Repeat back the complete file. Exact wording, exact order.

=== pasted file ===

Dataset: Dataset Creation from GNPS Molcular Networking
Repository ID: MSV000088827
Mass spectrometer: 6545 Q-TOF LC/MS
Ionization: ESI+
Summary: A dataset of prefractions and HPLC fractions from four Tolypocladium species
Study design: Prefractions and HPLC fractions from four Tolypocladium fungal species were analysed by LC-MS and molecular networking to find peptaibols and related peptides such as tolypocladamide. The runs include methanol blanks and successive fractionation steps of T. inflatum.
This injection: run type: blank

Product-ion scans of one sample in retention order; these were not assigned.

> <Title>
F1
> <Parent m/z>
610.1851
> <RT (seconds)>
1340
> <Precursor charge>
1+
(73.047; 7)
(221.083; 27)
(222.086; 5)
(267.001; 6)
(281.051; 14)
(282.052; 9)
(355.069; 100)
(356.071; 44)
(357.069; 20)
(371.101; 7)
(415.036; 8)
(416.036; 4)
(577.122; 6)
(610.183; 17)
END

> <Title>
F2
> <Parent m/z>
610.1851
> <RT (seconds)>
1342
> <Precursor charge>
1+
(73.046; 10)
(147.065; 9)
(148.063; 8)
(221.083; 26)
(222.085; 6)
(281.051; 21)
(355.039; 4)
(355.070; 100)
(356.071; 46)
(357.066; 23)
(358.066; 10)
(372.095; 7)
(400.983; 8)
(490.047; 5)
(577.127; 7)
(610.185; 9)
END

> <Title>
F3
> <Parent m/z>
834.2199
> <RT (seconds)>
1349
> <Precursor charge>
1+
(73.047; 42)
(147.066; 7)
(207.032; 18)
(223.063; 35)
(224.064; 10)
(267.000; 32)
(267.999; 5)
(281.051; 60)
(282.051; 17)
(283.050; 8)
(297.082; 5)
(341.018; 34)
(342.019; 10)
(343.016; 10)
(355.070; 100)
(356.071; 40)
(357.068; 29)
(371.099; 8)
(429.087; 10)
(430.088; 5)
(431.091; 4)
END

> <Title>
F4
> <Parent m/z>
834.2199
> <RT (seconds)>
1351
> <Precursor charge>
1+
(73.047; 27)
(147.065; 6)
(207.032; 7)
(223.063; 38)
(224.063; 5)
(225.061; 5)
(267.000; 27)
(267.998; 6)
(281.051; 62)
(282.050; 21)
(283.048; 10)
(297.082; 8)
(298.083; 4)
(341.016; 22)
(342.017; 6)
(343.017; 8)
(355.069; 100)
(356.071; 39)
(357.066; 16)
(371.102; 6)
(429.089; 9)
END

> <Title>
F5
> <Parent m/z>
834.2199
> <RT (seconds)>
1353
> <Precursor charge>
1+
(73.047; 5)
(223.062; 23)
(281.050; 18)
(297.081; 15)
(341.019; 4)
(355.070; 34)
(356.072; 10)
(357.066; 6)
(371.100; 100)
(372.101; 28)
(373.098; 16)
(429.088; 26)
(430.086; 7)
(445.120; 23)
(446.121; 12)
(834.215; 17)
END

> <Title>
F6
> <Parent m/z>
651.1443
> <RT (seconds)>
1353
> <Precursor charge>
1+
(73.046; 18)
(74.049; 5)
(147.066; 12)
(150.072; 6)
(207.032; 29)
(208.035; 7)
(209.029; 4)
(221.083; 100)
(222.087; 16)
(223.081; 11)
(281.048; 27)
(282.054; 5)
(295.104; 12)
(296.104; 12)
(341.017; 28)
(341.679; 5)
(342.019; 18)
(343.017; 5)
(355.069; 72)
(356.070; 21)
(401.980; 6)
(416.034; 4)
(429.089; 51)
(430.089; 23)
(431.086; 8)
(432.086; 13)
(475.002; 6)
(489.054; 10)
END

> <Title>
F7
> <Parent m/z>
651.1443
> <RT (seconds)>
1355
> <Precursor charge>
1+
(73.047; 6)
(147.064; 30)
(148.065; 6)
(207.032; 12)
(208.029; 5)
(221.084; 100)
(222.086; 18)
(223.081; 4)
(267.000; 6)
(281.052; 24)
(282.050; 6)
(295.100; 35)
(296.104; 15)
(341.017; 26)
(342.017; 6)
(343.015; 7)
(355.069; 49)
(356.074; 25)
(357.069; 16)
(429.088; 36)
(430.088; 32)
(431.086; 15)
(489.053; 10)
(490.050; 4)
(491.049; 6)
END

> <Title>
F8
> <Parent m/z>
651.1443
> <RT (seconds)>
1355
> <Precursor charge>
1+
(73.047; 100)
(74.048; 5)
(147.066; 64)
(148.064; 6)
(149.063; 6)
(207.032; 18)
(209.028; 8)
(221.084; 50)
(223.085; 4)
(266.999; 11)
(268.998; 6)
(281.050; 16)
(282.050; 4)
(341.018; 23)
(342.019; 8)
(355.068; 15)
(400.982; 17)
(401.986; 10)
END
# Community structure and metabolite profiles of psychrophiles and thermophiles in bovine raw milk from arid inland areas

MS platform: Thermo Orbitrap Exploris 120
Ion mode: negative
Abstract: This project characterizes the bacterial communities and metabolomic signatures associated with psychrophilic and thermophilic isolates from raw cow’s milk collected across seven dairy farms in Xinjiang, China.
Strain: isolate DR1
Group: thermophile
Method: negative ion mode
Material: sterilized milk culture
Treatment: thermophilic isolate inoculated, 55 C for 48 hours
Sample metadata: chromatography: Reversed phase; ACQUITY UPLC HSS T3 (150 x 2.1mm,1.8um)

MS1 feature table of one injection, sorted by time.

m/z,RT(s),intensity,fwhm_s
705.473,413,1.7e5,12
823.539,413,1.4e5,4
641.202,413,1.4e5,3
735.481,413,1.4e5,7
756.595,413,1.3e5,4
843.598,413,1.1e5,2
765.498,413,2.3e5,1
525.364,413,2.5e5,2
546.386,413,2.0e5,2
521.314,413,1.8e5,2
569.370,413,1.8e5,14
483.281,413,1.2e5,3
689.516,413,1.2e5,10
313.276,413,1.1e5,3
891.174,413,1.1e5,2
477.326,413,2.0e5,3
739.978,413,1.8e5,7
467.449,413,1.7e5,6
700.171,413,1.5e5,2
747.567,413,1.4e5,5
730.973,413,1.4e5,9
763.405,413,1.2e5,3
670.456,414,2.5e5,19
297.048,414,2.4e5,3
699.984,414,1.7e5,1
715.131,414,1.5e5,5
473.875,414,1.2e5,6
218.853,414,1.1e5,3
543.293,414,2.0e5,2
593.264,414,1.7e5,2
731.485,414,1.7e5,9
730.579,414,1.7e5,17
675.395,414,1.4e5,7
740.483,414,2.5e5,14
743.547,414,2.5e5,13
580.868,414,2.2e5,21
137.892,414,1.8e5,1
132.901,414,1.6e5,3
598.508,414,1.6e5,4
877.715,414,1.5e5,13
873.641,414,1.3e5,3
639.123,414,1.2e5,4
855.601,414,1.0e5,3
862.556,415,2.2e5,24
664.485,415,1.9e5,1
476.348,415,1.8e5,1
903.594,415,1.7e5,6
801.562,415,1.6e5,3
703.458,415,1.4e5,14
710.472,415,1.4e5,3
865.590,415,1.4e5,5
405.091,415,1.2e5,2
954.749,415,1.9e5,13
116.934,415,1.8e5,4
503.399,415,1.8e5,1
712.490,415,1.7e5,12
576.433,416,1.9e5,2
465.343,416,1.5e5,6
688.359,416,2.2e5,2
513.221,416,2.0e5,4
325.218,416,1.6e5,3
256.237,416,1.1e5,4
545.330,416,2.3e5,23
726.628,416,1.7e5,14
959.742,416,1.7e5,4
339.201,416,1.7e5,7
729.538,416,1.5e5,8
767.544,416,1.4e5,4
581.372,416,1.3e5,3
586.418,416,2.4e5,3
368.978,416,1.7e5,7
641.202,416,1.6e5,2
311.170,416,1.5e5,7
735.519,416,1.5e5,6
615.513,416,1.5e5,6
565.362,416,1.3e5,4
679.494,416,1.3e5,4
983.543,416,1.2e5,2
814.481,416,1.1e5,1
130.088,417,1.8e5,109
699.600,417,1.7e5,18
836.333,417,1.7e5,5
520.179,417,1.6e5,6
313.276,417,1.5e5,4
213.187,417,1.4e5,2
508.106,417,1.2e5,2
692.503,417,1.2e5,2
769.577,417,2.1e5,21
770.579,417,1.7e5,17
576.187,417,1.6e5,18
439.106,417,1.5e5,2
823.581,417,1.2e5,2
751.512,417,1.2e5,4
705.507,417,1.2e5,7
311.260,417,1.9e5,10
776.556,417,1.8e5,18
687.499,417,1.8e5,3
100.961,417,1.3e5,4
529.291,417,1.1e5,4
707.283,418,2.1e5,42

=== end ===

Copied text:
Dataset: Dataset Creation from GNPS Molcular Networking
Repository ID: MSV000088827
Mass spectrometer: 6545 Q-TOF LC/MS
Ionization: ESI+
Summary: A dataset of prefractions and HPLC fractions from four Tolypocladium species
Study design: Prefractions and HPLC fractions from four Tolypocladium fungal species were analysed by LC-MS and molecular networking to find peptaibols and related peptides such as tolypocladamide. The runs include methanol blanks and successive fractionation steps of T. inflatum.
This injection: run type: blank

Product-ion scans of one sample in retention order; these were not assigned.

> <Title>
F1
> <Parent m/z>
610.1851
> <RT (seconds)>
1340
> <Precursor charge>
1+
(73.047; 7)
(221.083; 27)
(222.086; 5)
(267.001; 6)
(281.051; 14)
(282.052; 9)
(355.069; 100)
(356.071; 44)
(357.069; 20)
(371.101; 7)
(415.036; 8)
(416.036; 4)
(577.122; 6)
(610.183; 17)
END

> <Title>
F2
> <Parent m/z>
610.1851
> <RT (seconds)>
1342
> <Precursor charge>
1+
(73.046; 10)
(147.065; 9)
(148.063; 8)
(221.083; 26)
(222.085; 6)
(281.051; 21)
(355.039; 4)
(355.070; 100)
(356.071; 46)
(357.066; 23)
(358.066; 10)
(372.095; 7)
(400.983; 8)
(490.047; 5)
(577.127; 7)
(610.185; 9)
END

> <Title>
F3
> <Parent m/z>
834.2199
> <RT (seconds)>
1349
> <Precursor charge>
1+
(73.047; 42)
(147.066; 7)
(207.032; 18)
(223.063; 35)
(224.064; 10)
(267.000; 32)
(267.999; 5)
(281.051; 60)
(282.051; 17)
(283.050; 8)
(297.082; 5)
(341.018; 34)
(342.019; 10)
(343.016; 10)
(355.070; 100)
(356.071; 40)
(357.068; 29)
(371.099; 8)
(429.087; 10)
(430.088; 5)
(431.091; 4)
END

> <Title>
F4
> <Parent m/z>
834.2199
> <RT (seconds)>
1351
> <Precursor charge>
1+
(73.047; 27)
(147.065; 6)
(207.032; 7)
(223.063; 38)
(224.063; 5)
(225.061; 5)
(267.000; 27)
(267.998; 6)
(281.051; 62)
(282.050; 21)
(283.048; 10)
(297.082; 8)
(298.083; 4)
(341.016; 22)
(342.017; 6)
(343.017; 8)
(355.069; 100)
(356.071; 39)
(357.066; 16)
(371.102; 6)
(429.089; 9)
END

> <Title>
F5
> <Parent m/z>
834.2199
> <RT (seconds)>
1353
> <Precursor charge>
1+
(73.047; 5)
(223.062; 23)
(281.050; 18)
(297.081; 15)
(341.019; 4)
(355.070; 34)
(356.072; 10)
(357.066; 6)
(371.100; 100)
(372.101; 28)
(373.098; 16)
(429.088; 26)
(430.086; 7)
(445.120; 23)
(446.121; 12)
(834.215; 17)
END

> <Title>
F6
> <Parent m/z>
651.1443
> <RT (seconds)>
1353
> <Precursor charge>
1+
(73.046; 18)
(74.049; 5)
(147.066; 12)
(150.072; 6)
(207.032; 29)
(208.035; 7)
(209.029; 4)
(221.083; 100)
(222.087; 16)
(223.081; 11)
(281.048; 27)
(282.054; 5)
(295.104; 12)
(296.104; 12)
(341.017; 28)
(341.679; 5)
(342.019; 18)
(343.017; 5)
(355.069; 72)
(356.070; 21)
(401.980; 6)
(416.034; 4)
(429.089; 51)
(430.089; 23)
(431.086; 8)
(432.086; 13)
(475.002; 6)
(489.054; 10)
END

> <Title>
F7
> <Parent m/z>
651.1443
> <RT (seconds)>
1355
> <Precursor charge>
1+
(73.047; 6)
(147.064; 30)
(148.065; 6)
(207.032; 12)
(208.029; 5)
(221.084; 100)
(222.086; 18)
(223.081; 4)
(267.000; 6)
(281.052; 24)
(282.050; 6)
(295.100; 35)
(296.104; 15)
(341.017; 26)
(342.017; 6)
(343.015; 7)
(355.069; 49)
(356.074; 25)
(357.069; 16)
(429.088; 36)
(430.088; 32)
(431.086; 15)
(489.053; 10)
(490.050; 4)
(491.049; 6)
END

> <Title>
F8
> <Parent m/z>
651.1443
> <RT (seconds)>
1355
> <Precursor charge>
1+
(73.047; 100)
(74.048; 5)
(147.066; 64)
(148.064; 6)
(149.063; 6)
(207.032; 18)
(209.028; 8)
(221.084; 50)
(223.085; 4)
(266.999; 11)
(268.998; 6)
(281.050; 16)
(282.050; 4)
(341.018; 23)
(342.019; 8)
(355.068; 15)
(400.982; 17)
(401.986; 10)
END
# Community structure and metabolite profiles of psychrophiles and thermophiles in bovine raw milk from arid inland areas

MS platform: Thermo Orbitrap Exploris 120
Ion mode: negative
Abstract: This project characterizes the bacterial communities and metabolomic signatures associated with psychrophilic and thermophilic isolates from raw cow’s milk collected across seven dairy farms in Xinjiang, China.
Strain: isolate DR1
Group: thermophile
Method: negative ion mode
Material: sterilized milk culture
Treatment: thermophilic isolate inoculated, 55 C for 48 hours
Sample metadata: chromatography: Reversed phase; ACQUITY UPLC HSS T3 (150 x 2.1mm,1.8um)

MS1 feature table of one injection, sorted by time.

m/z,RT(s),intensity,fwhm_s
705.473,413,1.7e5,12
823.539,413,1.4e5,4
641.202,413,1.4e5,3
735.481,413,1.4e5,7
756.595,413,1.3e5,4
843.598,413,1.1e5,2
765.498,413,2.3e5,1
525.364,413,2.5e5,2
546.386,413,2.0e5,2
521.314,413,1.8e5,2
569.370,413,1.8e5,14
483.281,413,1.2e5,3
689.516,413,1.2e5,10
313.276,413,1.1e5,3
891.174,413,1.1e5,2
477.326,413,2.0e5,3
739.978,413,1.8e5,7
467.449,413,1.7e5,6
700.171,413,1.5e5,2
747.567,413,1.4e5,5
730.973,413,1.4e5,9
763.405,413,1.2e5,3
670.456,414,2.5e5,19
297.048,414,2.4e5,3
699.984,414,1.7e5,1
715.131,414,1.5e5,5
473.875,414,1.2e5,6
218.853,414,1.1e5,3
543.293,414,2.0e5,2
593.264,414,1.7e5,2
731.485,414,1.7e5,9
730.579,414,1.7e5,17
675.395,414,1.4e5,7
740.483,414,2.5e5,14
743.547,414,2.5e5,13
580.868,414,2.2e5,21
137.892,414,1.8e5,1
132.901,414,1.6e5,3
598.508,414,1.6e5,4
877.715,414,1.5e5,13
873.641,414,1.3e5,3
639.123,414,1.2e5,4
855.601,414,1.0e5,3
862.556,415,2.2e5,24
664.485,415,1.9e5,1
476.348,415,1.8e5,1
903.594,415,1.7e5,6
801.562,415,1.6e5,3
703.458,415,1.4e5,14
710.472,415,1.4e5,3
865.590,415,1.4e5,5
405.091,415,1.2e5,2
954.749,415,1.9e5,13
116.934,415,1.8e5,4
503.399,415,1.8e5,1
712.490,415,1.7e5,12
576.433,416,1.9e5,2
465.343,416,1.5e5,6
688.359,416,2.2e5,2
513.221,416,2.0e5,4
325.218,416,1.6e5,3
256.237,416,1.1e5,4
545.330,416,2.3e5,23
726.628,416,1.7e5,14
959.742,416,1.7e5,4
339.201,416,1.7e5,7
729.538,416,1.5e5,8
767.544,416,1.4e5,4
581.372,416,1.3e5,3
586.418,416,2.4e5,3
368.978,416,1.7e5,7
641.202,416,1.6e5,2
311.170,416,1.5e5,7
735.519,416,1.5e5,6
615.513,416,1.5e5,6
565.362,416,1.3e5,4
679.494,416,1.3e5,4
983.543,416,1.2e5,2
814.481,416,1.1e5,1
130.088,417,1.8e5,109
699.600,417,1.7e5,18
836.333,417,1.7e5,5
520.179,417,1.6e5,6
313.276,417,1.5e5,4
213.187,417,1.4e5,2
508.106,417,1.2e5,2
692.503,417,1.2e5,2
769.577,417,2.1e5,21
770.579,417,1.7e5,17
576.187,417,1.6e5,18
439.106,417,1.5e5,2
823.581,417,1.2e5,2
751.512,417,1.2e5,4
705.507,417,1.2e5,7
311.260,417,1.9e5,10
776.556,417,1.8e5,18
687.499,417,1.8e5,3
100.961,417,1.3e5,4
529.291,417,1.1e5,4
707.283,418,2.1e5,42